Modals – deductions about the past

Do you know how to use modal verbs to show how certain you are about past events? Test what you know with interactive exercises and read the explanation to help you.

Look at these examples to see how must, might, may, could, can't and couldn't are used in the past.

An earthquake? That must have been terrifying!
We don't know for sure that Alex broke the coffee table. It might have been the dog.
How did she fail that exam? She can't have studied very much.

Try this exercise to test your grammar.

Grammar test 1

Modals – deduction (past): Grammar test 1

Read the explanation to learn more.

Grammar explanation

We can use modal verbs for deduction – guessing if something is true using the available information. The modal verb we choose shows how certain we are about the possibility. This page focuses on making deductions about the past.

must have

We use must have + past participle when we feel sure about what happened.

Who told the newspapers about the prime minister's plans? It must have been someone close to him.
The thief must have had a key. The door was locked and nothing was broken.
Oh, good! We've got milk. Mo must have bought some yesterday.

might have / may have

We can use might have or may have + past participle when we think it's possible that something happened. 

I think I might have left the air conditioning on. Please can you check?
Police think the suspect may have left the country using a fake passport.

May have is more formal than might have. Could have is also possible in this context but less common.

can't have / couldn't have 

We use can't have and couldn't have + past participle when we think it's not possible that something happened.

She can't have driven there. Her car keys are still here.
I thought I saw Adnan this morning but it couldn't have been him – he's in Greece this week.

Do this exercise to test your grammar again.

Grammar test 2

Modals – deduction (past): Grammar test 2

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Average: 3.4 (5 votes)

Thanks a lot! I found this sentence in a grammar exercise book and had to open the brackets with the correct form but it really seemed a bit odd with the word "guess". Thank you for your clear explanation, it helped me a lot! Thanks for your time and attention!

Hello EMAD ADIL,

Modal verbs like these have several different uses:

CAN

ability - Can you play the piano?

theoretical possibility - Anyone can make a mistake. 

permission - Can I leave early, please?

requests - Can you give me a hand?

offers - Can I help you?

 

MAY

possibility - We may go to France next year.

expressing hopes - May you both be very happy.

permission - You may go when you've finished.

concession - They may live next door but we hardly ever see them.

 

I hope that helps to clarify it for you.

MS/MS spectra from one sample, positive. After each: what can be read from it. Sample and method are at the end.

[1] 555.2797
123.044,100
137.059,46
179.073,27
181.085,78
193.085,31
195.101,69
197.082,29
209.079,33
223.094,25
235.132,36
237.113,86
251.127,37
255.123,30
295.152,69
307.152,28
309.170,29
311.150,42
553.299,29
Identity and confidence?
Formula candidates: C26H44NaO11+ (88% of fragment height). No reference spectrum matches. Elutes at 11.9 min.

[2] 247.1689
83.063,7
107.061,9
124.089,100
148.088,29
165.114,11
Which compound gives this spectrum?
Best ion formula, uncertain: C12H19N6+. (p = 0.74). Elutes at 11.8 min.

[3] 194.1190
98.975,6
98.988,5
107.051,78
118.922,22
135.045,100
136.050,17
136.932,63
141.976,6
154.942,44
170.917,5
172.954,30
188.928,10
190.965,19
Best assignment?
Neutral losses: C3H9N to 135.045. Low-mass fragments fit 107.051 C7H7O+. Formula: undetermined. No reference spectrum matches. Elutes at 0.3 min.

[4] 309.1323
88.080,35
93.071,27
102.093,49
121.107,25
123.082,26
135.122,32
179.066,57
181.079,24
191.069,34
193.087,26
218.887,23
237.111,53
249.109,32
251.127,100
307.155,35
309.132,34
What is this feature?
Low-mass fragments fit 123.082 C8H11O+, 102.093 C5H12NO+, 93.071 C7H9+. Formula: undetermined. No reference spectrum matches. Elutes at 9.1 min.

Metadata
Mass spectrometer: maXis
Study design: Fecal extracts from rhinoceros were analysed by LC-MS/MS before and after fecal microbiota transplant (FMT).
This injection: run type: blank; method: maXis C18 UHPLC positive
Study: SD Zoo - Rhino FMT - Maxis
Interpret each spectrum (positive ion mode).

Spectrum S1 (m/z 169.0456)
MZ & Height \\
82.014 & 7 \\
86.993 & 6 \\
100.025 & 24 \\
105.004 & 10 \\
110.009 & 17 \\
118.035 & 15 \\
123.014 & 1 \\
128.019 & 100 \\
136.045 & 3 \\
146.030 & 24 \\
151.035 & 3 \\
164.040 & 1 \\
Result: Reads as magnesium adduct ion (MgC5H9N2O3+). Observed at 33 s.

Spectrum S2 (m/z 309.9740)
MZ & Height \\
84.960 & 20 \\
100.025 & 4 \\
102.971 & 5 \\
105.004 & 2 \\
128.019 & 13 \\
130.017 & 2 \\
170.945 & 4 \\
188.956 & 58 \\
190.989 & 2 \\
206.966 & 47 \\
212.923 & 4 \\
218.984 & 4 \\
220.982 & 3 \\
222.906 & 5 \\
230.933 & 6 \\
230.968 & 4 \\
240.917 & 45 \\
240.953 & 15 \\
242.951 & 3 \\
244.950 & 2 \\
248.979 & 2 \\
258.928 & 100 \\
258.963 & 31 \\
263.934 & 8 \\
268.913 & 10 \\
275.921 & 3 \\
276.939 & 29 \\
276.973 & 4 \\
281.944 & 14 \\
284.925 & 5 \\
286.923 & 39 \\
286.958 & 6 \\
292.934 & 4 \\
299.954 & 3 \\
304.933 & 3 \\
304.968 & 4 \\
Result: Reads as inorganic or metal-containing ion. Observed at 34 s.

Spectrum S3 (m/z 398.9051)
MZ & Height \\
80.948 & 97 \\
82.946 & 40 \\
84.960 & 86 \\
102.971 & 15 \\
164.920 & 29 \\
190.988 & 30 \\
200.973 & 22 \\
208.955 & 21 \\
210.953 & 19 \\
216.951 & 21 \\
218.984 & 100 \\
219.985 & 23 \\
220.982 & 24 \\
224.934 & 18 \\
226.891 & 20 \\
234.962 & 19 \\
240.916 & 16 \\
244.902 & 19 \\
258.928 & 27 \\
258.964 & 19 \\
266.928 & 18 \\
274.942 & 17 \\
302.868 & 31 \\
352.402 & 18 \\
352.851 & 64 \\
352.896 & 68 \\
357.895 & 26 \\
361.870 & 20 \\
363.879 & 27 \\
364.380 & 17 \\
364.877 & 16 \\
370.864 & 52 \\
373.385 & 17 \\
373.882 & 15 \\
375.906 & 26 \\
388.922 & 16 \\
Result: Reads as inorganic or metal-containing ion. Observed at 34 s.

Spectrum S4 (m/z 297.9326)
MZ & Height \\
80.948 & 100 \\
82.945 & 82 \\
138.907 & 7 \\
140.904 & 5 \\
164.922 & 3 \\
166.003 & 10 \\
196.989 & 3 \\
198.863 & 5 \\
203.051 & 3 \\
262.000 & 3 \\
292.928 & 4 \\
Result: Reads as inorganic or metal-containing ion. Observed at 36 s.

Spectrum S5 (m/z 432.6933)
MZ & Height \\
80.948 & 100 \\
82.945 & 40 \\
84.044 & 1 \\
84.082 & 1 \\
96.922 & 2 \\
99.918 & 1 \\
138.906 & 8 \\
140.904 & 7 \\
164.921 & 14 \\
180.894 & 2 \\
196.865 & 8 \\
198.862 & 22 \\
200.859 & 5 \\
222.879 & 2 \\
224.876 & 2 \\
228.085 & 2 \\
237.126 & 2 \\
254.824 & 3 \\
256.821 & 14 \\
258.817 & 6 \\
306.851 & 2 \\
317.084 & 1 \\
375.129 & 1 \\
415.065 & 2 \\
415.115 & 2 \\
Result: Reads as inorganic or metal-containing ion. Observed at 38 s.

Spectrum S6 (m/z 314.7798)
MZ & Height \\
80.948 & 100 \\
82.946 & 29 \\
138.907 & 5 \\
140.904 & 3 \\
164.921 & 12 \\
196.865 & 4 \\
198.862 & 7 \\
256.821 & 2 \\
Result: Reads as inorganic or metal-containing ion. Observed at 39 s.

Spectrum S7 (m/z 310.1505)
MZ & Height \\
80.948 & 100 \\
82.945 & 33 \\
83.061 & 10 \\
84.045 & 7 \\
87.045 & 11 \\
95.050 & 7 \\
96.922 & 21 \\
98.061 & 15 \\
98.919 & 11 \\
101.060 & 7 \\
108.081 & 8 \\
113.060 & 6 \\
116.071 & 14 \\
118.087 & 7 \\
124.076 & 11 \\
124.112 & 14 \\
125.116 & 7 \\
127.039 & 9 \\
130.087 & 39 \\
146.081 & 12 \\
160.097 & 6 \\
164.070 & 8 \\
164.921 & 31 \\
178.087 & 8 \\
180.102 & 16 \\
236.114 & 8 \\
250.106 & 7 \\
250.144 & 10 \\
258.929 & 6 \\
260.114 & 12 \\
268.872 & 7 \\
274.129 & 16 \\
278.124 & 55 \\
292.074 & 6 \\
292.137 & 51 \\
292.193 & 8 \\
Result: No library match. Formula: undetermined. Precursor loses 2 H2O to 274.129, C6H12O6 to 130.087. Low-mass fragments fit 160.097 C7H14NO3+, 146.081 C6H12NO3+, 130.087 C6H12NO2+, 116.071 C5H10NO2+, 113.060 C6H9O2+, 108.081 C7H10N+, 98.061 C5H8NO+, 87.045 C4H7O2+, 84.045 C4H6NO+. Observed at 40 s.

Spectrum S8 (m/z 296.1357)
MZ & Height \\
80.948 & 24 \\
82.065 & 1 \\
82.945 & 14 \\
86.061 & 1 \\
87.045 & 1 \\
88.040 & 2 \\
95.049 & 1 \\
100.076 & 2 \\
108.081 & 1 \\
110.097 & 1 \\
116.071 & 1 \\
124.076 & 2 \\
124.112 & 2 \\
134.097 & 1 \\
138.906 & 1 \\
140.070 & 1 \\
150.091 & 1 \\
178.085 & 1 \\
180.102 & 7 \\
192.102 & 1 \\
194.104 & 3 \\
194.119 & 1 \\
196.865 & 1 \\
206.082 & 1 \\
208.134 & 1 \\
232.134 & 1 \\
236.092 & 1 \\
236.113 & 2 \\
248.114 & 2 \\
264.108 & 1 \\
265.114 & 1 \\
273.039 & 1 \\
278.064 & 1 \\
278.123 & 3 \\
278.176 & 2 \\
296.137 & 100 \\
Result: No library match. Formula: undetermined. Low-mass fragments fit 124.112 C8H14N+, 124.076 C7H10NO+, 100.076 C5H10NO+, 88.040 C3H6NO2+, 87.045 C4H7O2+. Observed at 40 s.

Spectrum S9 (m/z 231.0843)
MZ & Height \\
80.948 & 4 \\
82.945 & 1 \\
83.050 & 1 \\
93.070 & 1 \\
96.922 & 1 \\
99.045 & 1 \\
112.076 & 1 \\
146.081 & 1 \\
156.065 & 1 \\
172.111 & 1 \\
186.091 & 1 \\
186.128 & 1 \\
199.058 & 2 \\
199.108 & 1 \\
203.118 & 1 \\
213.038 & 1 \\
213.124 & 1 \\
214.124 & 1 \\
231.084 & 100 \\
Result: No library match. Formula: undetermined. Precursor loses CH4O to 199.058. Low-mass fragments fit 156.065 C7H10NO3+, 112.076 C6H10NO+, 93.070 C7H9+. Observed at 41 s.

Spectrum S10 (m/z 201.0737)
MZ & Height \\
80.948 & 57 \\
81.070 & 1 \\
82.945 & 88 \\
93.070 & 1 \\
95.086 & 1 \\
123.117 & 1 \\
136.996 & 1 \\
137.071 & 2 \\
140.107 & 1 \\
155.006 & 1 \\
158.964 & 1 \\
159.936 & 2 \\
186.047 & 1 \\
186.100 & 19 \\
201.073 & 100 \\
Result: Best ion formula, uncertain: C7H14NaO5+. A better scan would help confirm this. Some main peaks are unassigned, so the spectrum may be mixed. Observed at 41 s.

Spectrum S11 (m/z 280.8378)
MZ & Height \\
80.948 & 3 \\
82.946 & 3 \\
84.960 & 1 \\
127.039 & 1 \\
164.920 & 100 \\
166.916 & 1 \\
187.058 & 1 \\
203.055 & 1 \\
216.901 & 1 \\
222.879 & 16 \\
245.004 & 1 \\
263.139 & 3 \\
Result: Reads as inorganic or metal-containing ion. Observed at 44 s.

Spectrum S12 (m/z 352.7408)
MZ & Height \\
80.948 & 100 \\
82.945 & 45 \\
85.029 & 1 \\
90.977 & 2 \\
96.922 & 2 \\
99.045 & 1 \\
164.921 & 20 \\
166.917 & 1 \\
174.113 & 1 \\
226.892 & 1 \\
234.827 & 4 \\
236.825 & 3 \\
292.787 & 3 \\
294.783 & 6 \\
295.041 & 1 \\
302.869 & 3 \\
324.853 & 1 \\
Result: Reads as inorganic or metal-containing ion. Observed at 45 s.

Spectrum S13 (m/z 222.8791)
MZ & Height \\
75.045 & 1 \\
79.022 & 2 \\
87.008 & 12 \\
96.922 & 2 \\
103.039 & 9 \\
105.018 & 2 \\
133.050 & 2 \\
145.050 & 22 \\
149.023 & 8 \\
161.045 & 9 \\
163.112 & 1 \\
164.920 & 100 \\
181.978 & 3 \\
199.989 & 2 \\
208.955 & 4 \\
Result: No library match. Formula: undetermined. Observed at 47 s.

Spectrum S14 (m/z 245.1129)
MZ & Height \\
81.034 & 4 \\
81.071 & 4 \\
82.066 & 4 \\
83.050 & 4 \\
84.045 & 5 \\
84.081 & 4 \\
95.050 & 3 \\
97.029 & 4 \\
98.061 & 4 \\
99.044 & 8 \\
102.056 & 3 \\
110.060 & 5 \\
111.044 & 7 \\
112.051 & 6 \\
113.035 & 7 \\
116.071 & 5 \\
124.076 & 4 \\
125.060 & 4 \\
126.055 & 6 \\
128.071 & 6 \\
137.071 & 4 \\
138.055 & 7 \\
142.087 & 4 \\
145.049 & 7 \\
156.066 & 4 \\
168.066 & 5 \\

Peter

The LearnEnglish Team

Submitted by riverolorena67 on Fri, 05/08/2022 - 19:17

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Is it grammatically correct to write this sentence when you are using a modal verb for deduction in the past?
A friend lent him a gun.He was worried somebody might have killed him or his dsughters

Hi riverolorena67,

Yes! It's a correct sentence (but needs a spelling correction --> daughters). 

Actually, here, "might have" shows possibility in the past, not deduction. Deduction about the past means reaching a conclusion about what has already happened, based on evidence or reasoning - but the action ('killed') hadn't happened yet, at the time that he was worried. Instead here, it's the regular meaning of "might" (i.e. possibility), but about the past.

I hope that helps.

Jonathan

The LearnEnglish Team

Submitted by Kabir Sharma on Fri, 05/08/2022 - 10:04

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Hello to the British Council team.
Here's the example:
The tasks that could have been done correctly were done correctly.
It means that those tasks which were possible to be done correctly in the past were indeed done correctly.
It confuses me since could have been implies that the action in question did NOT take place in the past, while here it obviuosly did, as the tasks were done correctly. "Were done correctly" can also be substituted by something like "were taken care of", which would still implicitly tell us that the action took place.

Thanks. Bye

Hi Kabir Sharma,

I see what you mean, and I can see why confusion is possible. But for me the intended meaning of the sentence is clarified by the "were done correctly" part, as you pointed out. 

To avoid confusion, we could simply use "could" --> "The tasks that could be done correctly were done correctly." 

Best wishes,

Jonathan

The LearnEnglish Team